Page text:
The Pros and Cons of Over the Counter Birth Control Pills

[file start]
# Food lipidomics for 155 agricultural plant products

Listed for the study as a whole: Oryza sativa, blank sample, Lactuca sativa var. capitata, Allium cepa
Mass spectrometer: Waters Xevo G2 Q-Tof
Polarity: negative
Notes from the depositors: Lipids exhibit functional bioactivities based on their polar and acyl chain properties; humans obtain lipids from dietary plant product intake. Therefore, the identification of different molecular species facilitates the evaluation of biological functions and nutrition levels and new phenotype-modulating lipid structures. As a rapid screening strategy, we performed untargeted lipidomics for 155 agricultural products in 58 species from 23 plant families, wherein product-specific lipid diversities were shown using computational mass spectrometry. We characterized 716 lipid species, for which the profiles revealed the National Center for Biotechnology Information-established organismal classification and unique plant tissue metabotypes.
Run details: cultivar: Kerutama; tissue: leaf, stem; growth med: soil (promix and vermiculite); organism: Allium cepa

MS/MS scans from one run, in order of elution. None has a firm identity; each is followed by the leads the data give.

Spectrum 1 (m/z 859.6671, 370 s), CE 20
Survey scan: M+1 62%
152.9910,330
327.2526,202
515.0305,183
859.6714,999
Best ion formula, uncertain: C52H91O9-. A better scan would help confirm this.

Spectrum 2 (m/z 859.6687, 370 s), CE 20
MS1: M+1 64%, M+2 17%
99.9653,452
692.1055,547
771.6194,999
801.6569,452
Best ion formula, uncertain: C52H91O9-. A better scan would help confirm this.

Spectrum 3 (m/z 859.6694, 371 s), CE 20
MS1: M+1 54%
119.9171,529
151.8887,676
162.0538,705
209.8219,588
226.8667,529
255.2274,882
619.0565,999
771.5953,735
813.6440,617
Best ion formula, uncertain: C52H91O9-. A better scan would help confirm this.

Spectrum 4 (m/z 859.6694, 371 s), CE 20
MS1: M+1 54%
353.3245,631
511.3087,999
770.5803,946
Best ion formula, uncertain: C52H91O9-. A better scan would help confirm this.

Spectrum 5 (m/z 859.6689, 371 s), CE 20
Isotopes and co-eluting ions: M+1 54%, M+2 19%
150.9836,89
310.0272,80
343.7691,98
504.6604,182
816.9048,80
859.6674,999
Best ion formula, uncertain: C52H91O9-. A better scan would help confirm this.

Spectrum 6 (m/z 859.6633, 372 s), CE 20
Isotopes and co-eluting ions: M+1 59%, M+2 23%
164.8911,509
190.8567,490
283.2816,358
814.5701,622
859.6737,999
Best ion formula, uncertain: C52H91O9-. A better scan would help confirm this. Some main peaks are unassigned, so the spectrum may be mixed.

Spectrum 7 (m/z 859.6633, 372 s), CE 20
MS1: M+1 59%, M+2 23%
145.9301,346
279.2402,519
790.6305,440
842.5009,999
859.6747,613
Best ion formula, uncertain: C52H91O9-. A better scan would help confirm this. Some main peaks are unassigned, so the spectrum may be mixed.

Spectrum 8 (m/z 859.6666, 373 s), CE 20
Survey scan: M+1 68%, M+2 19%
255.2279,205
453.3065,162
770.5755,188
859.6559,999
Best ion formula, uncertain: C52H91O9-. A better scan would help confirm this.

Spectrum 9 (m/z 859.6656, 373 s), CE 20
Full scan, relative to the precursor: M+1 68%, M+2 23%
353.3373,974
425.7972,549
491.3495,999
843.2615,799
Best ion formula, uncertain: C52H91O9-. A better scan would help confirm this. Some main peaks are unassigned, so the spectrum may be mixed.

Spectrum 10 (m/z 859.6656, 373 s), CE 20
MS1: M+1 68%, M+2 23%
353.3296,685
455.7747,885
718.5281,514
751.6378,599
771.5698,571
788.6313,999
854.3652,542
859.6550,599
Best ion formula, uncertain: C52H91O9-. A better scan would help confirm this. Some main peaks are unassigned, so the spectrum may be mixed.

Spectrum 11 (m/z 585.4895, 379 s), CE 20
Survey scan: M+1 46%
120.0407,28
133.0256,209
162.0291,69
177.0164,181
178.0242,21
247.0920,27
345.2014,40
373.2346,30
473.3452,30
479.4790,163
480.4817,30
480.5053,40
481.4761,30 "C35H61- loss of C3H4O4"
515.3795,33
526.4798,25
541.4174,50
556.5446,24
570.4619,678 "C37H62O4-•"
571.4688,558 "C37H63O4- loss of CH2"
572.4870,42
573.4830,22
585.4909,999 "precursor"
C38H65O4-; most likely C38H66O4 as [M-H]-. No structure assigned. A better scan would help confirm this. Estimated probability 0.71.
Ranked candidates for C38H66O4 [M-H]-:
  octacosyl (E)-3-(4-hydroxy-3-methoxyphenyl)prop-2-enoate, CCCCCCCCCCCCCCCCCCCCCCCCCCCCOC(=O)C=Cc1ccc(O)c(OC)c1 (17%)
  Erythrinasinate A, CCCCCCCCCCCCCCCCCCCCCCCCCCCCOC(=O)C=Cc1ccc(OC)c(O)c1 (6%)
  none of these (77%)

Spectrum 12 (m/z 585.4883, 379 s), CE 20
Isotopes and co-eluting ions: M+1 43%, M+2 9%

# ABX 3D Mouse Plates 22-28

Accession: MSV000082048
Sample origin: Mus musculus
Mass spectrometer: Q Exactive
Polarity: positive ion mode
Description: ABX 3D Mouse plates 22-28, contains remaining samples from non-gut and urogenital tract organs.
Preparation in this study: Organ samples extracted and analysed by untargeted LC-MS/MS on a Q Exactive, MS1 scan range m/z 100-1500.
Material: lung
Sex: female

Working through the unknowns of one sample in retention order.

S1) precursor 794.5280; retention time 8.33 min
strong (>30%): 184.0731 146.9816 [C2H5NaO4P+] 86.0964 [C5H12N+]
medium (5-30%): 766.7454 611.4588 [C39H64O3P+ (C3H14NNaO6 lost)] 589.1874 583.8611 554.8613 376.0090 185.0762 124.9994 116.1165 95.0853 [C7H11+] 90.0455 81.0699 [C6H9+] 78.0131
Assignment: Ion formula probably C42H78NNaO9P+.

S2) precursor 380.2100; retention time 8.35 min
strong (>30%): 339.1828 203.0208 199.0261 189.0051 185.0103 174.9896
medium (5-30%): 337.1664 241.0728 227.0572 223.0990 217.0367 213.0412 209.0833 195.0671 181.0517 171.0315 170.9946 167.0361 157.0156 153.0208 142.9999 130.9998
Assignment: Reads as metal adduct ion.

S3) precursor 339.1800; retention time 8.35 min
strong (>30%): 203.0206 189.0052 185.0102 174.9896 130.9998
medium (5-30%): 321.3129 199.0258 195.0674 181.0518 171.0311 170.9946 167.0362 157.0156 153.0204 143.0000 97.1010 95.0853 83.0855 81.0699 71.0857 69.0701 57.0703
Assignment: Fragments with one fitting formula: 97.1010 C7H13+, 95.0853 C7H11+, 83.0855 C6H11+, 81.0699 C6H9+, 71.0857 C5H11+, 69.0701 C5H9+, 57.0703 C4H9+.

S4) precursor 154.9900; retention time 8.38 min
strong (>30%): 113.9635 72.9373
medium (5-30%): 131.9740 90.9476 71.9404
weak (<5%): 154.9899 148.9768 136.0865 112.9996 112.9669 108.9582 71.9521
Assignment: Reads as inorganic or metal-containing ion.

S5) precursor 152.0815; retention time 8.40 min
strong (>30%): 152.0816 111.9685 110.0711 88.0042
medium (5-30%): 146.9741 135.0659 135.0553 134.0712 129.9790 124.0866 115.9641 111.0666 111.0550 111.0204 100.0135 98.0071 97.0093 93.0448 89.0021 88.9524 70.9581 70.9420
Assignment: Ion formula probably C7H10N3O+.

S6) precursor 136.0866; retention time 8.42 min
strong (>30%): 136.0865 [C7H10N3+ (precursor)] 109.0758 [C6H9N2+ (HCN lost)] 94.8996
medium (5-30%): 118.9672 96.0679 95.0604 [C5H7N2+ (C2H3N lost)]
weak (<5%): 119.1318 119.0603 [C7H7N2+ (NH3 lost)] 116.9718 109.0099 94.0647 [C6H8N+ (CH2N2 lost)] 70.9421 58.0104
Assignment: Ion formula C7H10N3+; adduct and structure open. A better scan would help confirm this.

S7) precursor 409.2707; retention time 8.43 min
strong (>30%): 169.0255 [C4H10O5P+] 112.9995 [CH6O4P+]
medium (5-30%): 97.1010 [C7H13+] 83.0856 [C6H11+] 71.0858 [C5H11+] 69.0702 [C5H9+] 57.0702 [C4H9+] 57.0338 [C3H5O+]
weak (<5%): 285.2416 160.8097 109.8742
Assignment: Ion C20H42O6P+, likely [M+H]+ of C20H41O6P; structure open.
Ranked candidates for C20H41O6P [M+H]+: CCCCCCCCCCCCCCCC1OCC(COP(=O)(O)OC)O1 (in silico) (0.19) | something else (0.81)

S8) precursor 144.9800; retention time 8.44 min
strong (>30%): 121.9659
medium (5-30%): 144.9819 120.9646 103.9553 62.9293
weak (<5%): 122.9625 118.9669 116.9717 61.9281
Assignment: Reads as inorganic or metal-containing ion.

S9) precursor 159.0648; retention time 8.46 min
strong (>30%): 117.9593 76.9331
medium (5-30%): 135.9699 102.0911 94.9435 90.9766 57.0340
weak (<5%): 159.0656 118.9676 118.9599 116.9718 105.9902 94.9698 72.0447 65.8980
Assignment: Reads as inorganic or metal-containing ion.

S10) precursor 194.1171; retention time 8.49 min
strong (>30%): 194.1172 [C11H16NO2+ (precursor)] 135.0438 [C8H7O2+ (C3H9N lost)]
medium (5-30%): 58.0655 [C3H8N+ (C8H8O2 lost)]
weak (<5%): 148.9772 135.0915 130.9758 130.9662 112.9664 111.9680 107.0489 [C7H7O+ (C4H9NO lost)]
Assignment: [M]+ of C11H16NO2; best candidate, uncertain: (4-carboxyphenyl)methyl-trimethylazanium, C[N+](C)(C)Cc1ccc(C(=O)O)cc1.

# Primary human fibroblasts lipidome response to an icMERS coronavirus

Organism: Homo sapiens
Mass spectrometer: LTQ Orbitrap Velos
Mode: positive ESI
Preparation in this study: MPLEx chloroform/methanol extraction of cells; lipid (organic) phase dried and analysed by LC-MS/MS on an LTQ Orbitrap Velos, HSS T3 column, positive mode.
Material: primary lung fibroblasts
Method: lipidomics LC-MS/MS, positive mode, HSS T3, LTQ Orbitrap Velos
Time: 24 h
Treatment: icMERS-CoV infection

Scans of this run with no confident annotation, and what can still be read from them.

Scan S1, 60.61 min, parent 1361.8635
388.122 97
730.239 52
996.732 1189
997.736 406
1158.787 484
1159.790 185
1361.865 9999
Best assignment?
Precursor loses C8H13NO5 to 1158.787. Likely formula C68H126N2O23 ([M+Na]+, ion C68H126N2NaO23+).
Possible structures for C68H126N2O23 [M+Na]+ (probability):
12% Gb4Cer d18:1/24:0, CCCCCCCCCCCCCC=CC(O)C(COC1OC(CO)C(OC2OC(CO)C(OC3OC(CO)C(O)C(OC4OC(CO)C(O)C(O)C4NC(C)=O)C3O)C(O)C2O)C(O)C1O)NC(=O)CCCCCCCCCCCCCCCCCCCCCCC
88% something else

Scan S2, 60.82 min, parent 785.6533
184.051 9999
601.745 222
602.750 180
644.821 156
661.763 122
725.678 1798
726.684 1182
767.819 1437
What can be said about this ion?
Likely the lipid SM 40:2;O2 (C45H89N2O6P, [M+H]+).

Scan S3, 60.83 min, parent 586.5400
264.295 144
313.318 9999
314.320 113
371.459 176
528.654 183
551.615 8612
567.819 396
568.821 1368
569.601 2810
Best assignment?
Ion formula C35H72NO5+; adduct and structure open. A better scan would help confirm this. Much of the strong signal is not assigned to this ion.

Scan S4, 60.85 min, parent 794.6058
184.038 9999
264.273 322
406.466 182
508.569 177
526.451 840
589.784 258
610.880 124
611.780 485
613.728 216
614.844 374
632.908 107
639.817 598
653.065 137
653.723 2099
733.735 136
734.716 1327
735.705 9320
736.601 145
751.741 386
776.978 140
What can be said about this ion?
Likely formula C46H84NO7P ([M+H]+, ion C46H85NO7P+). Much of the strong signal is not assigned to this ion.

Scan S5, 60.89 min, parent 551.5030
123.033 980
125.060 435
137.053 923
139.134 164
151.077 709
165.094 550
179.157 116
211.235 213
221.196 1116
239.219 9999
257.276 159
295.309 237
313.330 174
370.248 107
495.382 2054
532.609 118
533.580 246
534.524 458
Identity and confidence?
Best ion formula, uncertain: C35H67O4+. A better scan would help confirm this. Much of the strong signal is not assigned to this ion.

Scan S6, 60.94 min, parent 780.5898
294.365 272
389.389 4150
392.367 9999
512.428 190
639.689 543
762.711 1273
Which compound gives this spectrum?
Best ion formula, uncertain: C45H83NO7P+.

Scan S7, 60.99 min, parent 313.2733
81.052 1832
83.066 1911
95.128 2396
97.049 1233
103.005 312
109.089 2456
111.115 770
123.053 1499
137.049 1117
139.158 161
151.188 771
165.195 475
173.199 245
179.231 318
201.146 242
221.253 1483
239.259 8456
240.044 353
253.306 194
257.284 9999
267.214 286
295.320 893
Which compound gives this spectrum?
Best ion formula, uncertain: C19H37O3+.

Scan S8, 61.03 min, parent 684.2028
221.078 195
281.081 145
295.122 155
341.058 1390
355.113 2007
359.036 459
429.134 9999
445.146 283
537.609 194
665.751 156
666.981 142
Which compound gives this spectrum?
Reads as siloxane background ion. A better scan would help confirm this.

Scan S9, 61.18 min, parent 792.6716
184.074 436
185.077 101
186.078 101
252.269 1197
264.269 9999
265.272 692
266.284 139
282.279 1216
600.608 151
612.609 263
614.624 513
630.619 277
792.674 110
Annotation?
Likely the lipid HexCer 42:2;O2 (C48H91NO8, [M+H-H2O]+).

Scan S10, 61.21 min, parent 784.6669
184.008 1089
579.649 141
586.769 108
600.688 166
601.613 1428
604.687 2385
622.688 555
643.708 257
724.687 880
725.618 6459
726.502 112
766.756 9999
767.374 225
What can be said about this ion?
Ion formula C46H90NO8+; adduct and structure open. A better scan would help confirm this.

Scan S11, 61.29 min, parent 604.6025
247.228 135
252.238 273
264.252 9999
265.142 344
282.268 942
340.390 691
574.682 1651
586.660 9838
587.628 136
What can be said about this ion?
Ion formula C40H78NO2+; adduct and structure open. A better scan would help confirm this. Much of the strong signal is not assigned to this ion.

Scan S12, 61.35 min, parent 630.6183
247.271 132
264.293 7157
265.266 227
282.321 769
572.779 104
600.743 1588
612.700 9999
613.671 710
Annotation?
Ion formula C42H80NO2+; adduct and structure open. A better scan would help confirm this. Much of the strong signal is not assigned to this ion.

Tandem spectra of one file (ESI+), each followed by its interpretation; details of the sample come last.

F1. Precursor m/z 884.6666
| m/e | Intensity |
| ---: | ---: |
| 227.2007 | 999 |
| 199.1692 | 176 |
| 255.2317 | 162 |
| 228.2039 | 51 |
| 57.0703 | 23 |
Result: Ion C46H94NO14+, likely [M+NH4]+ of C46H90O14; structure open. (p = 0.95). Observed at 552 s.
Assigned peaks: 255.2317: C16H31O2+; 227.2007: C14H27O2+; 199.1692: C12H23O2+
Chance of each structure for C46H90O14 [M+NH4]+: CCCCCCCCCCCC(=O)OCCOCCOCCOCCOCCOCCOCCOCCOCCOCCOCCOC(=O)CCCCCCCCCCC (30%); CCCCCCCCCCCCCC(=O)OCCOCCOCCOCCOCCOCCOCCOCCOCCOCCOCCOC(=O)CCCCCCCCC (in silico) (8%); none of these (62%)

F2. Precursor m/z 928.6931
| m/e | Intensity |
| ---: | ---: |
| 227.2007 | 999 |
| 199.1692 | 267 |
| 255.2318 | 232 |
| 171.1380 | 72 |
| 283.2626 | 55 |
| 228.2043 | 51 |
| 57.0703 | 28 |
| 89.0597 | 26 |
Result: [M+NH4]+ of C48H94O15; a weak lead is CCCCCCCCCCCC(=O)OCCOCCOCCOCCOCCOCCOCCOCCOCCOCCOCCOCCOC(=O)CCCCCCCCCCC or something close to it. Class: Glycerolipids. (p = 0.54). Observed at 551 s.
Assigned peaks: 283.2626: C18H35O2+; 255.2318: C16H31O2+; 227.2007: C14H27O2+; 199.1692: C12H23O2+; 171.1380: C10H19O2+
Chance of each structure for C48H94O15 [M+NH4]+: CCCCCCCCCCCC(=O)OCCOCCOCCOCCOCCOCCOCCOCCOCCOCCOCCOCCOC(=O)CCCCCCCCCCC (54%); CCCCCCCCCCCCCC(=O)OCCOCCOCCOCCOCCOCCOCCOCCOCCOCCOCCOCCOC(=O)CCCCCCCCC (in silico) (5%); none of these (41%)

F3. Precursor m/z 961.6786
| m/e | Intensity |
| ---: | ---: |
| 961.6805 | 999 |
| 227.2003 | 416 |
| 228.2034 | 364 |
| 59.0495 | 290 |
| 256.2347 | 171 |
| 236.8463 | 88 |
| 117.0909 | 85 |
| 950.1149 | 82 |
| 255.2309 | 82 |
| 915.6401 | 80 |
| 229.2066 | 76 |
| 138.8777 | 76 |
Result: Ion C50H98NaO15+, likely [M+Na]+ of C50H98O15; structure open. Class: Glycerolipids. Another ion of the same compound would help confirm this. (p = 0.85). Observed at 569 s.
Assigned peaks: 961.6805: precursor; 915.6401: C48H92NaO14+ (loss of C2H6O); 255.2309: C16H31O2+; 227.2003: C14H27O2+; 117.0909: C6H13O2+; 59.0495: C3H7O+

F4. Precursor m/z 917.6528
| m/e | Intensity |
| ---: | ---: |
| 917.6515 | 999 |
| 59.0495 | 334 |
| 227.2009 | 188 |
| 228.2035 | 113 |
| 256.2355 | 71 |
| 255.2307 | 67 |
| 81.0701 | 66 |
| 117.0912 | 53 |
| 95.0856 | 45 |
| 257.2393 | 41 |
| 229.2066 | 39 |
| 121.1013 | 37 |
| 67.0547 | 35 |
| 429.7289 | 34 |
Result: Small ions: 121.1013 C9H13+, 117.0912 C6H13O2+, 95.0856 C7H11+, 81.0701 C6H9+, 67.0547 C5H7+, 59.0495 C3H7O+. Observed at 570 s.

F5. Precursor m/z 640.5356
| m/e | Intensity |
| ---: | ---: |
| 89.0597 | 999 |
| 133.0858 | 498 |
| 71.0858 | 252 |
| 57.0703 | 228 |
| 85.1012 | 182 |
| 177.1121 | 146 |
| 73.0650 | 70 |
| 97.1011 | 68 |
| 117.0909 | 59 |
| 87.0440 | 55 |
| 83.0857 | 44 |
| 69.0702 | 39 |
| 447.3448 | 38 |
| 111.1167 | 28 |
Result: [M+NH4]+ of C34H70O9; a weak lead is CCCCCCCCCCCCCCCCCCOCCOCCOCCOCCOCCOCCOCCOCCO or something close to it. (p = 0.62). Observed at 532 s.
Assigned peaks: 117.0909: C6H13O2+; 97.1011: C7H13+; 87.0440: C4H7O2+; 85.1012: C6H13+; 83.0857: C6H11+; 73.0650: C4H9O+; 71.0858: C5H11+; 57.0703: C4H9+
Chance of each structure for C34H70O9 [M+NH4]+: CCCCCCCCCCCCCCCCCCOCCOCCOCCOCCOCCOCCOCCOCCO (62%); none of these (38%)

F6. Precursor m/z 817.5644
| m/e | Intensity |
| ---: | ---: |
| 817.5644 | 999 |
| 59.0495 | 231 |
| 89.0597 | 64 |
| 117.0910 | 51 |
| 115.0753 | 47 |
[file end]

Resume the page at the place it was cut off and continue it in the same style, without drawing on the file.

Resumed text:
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Modern birth control pills were approved by the FDA in the 1960s. This was heralded as a women’s revolution. No longer were they required to use sponges, diaphragms or condoms. Birth control pills gave women the right to be in charge of their own conception or lack thereof. This technological advance helped spur the sexual revolution of the late 1960s. However, women are still required to see their doctor on a regular basis for continued prescriptions. Since the safety of oral contraceptives has been touted and well established, why then is it not sold over History For centuries women have tried many means to prevent pregnancy. As far back as the Ancient Egyptians women have use herbs, improvised diaphragms, withdrawal methods, and abstinence to prevent or delay pregnancy. As time passed, many methods were used by various civilizations. Some were effective such as certain herbs or condoms. Others were toxic such as lead and mercury. Still others were more based in superstition such as wearing amulets made of animal parts, these were of course very ineffective. Breastfeeding was found to delay pregnancy, but due to rampant malnutrition, this caused many maternal and infant deaths. Birth Control Pills In the 1950’s, the search was on for a reliable oral contraceptive. Research began based on herbal folk remedies used by Aztec women. It was found that some of herbs they were using contained a form of progestin. Researchers were able to synthesize this hormone. Margaret Sanger, one of the pioneers of modern birth control, founded Planned Parenthood which was an organization to teach and distribute contraceptives. She found donors to contribute to her cause and to the cause of making a birth contro... ... middle of paper ... ...ounter as a Strategy to Reduce Unintended Pregnancy. Annals Of Internal Medicine, 158(11), 839- Is it time to bring OCs over the counter?. (2010). Contraceptive Technology Update, 31(7), 77- Potter, J. E., White, K., Hopkins, K., Amastae, J., & Grossman, D. (2010). Clinic Versus Over- the-Counter Access to Oral Contraception: Choices Women Make Along the US-- Mexico Border. American Journal Of Public Health, 100(6), 1130-1136. doi:10.2105/ AJPH.2009.179887 Trussell, J., Stewart, F., Potts, M., Guest, F., & Ellertson, C. (1993). Should Oral Contraceptives be Available Without Prescription?. American Journal Of Public Health, 83(8), 1094. Watkins, E. (2012). How the pill became a lifestyle drug: the pharmaceutical industry and birth control in the United States since 1960. American Journal Of Public Health, 102(8), 1462-1472. doi:10.2105/AJPH.2012.300706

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